Wednesday, March 30, 2011

A Scene From "The Last Cafe"

Some of the scenes in my novel, “Wilderness”, happen to take place in the “The Last Café”. I’ve been working hard on the novel again, and will post several more completed chapters in the next few days. Check back to see if they’ve been posted. In the meantime, here is a small excerpt from the new chapters.

Part of Chapter Nineteen:

The new artwork that had been sitting on the floor near the storeroom in the back is now hanging on the walls of the café for our enjoyment. I say enjoyment because the work truly is enjoyable. Abstract dogs and cats. Acrylics, it looks like. Not portraits, like artists usually do with animals, but dogs and cats in natural movement, in motion, some in conceptual poses, with personalities and emotion; bodies stretched, arched, and twisted in mid-stride, like if you were to pause a Nature Channel DVD, and then paint the screen.

The only thing that’s not natural is the colors. No gray’s or brown’s, no white’s, no beige, no yellow labs. But lots of offbeat colors on offbeat cats and curious dogs. Reminds me of some of the creatures I’d see with the good acid we used to do back in the 60’s before they started cutting it with Meth, and other sinister additives.

These creatures are truly dancing off the canvass, engaged in full-body celebrations of animal life. Celeste, an artist whose name I’d never heard, is also an artist I will look for in the future. You know how every once in a while you’ll find an artist you’d really like to meet? You may not even know why, just that you’d like to meet him/her? Well, I’d like to meet Celeste. I won’t be trying to meet her. I’m just saying. But I will ask Darla about her tomorrow. I’m very curious. Very curious.

Darla’s got about ten or twelve pieces of her work hanging around the cafe. I’m struck by the strength of their attitude, casting a frivolous demeanor across an, otherwise, somber afternoon. Wall to wall brilliance, lifting me like a kind of telepathic elevator, raising me up, it seems, out of my psychic delirium.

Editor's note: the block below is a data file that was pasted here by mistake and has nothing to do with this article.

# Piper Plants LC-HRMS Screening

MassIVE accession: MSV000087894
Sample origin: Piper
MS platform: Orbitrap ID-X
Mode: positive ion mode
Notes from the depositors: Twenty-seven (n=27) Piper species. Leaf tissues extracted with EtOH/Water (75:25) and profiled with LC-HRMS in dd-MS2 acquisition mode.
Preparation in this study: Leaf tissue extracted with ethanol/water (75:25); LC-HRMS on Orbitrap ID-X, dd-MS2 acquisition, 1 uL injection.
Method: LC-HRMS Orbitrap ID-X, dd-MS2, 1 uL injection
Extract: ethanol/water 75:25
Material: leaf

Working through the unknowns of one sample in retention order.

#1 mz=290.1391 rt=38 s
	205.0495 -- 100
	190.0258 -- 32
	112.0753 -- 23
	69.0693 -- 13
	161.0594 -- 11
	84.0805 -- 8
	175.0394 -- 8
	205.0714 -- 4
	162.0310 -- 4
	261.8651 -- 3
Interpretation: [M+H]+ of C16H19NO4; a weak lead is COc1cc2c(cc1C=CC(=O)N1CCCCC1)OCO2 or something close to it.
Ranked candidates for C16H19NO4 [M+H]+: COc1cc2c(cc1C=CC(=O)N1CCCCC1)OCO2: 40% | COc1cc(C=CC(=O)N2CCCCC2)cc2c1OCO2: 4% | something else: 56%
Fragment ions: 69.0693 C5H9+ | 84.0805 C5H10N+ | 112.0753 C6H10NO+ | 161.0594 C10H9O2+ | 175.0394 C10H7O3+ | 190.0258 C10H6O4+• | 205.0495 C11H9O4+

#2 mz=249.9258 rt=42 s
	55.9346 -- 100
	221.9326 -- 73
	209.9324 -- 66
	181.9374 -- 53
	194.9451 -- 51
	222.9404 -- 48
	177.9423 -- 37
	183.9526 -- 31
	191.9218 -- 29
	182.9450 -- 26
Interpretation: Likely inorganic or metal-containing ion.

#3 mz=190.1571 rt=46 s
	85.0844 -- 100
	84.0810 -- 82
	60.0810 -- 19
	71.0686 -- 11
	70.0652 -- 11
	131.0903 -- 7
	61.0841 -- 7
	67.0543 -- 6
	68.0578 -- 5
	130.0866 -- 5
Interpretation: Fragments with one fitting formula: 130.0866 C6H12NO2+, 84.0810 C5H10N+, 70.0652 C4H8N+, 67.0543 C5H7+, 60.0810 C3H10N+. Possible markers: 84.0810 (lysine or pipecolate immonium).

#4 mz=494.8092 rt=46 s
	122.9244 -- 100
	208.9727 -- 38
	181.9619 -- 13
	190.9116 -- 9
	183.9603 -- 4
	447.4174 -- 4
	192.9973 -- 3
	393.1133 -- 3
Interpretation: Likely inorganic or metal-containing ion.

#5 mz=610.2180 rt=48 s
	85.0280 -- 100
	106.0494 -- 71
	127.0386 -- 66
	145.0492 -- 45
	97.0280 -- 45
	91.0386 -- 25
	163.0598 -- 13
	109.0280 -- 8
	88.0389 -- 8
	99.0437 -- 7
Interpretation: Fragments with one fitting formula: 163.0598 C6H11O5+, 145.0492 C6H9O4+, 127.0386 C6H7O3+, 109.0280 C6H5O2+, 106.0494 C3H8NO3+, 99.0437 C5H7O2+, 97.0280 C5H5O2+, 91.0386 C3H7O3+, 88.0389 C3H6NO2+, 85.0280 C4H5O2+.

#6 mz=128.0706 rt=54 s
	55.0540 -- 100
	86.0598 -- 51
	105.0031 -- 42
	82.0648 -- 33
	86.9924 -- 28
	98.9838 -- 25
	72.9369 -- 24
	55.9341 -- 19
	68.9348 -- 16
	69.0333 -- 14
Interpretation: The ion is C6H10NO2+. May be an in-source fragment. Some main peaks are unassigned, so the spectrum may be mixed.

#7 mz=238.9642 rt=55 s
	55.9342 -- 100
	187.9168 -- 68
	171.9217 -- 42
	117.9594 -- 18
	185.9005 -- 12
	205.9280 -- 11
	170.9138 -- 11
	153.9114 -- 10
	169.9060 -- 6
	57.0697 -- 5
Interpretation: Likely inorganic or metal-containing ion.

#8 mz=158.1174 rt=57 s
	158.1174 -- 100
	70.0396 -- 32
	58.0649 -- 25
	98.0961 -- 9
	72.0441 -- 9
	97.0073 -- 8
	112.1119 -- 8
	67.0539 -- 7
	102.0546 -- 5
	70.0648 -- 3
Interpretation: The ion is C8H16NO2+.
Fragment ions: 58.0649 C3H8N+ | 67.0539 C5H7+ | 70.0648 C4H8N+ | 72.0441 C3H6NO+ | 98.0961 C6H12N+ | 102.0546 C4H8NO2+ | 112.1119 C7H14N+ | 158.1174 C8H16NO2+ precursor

There’s a bemused bloodhound hanging near me on the wall, Cerulean-blue belly to the sky, draped unceremoniously across an old chase-lounge on the lawn, blending with it, into it, one back foot on the ground, and three flopping free like a monkey might lay on his back across a branch, or an otter on a rock. A Fuchsia kitten on the sparkling wet ground, pink, tinged with purple, rear end in the air, two front paws having caught the dog’s one earthbound foot as if it were a mouse he’d cornered by the fence. A second colorful kitten, poking fun, her scarlet nose burrowed deep inside that big overgrown puppy’s ear. The hound’s other ear is draped soft across his own eyes, protecting them from the blinding glare of a merciless afternoon sun. There’s an elated look on the old dogs face, a look that anyone might like to wear were it accompanied, also, by the pleasurable feeling that would have inspired it in the first place.

Darla’s put John Prine’s ‘Souvenirs’ album on, and Mr. Prine has been serenading the clientele this afternoon. Hearing him is like listening to grandpa sitting on a stump outside the barn, telling stories about when life was a little slower, and people were a little more important to one another than they are now.
His songs put life, and the struggle for equanimity, in a dramatic, but embraceable, perspective. “Fish and Whistle,” for example.

“Father forgive us for what we must do.
You forgive us, and we’ll forgive you.
We’ll forgive each other till we both turn blue,
then we’ll whistle and go fishing in heaven.”

They are also the best photographic collection of the human condition that a man could ever hope to find. Snapshots, all of them. “Far From Me” gives an intimate glimpse of many of those humans, concluding that there is remarkable beauty in even the most callously disregarded among us.

“And the sky is black and still now
up on the hill where the angels sing.
Ain’t it funny how an old broken bottle
looks just like a diamond ring.”
But it’s far, far, from me.

Jessie and Collette are both behind the counter today. That always makes me happy. The soul of John Prine permeates the café, casting a subtle, subdued, truth across the room. People put their pencils down to listen. They eat their cake, and sip their coffee quietly. There are no utensils clanging on plates. There is no mindless chatter. There is no scuffing and shuffling of feet, just the sound of Prine’s solitary voice, . . . . Don’t let your baby down . . . . . . . ”), and his conspicuous acoustic guitar. Simple songs, sometimes with bass, accordion, or piano, but not complicated by pretentious arrangements, or unnecessary instruments. Some people are whispering quietly, but even then, you can tell they’re whispering about the songs, or maybe how they used to wake up every morning lying next to somebody they loved. Until Marty entered my, otherwise, innocuous life, it’d been about a thousand years since I woke up with somebody like that. And John Prine reminds me. He sings,
“. . . . Down on the beach the sandman sleeps, and time don’t fly, it bounds and leaps. . . . . . .”

Brad and Angelina are here today as well. They’re usually pretty over-the- top demonstrative with each other, but a couple of songs ago “Far From Me” turned even them inward for the time being. Some people are looking up at the speakers hanging just below the ceiling in the corners of the room. It’s like people want to see the voice they’re hearing. I can totally understand that. And I can almost see his voice when I close my eyes, if you know what I mean.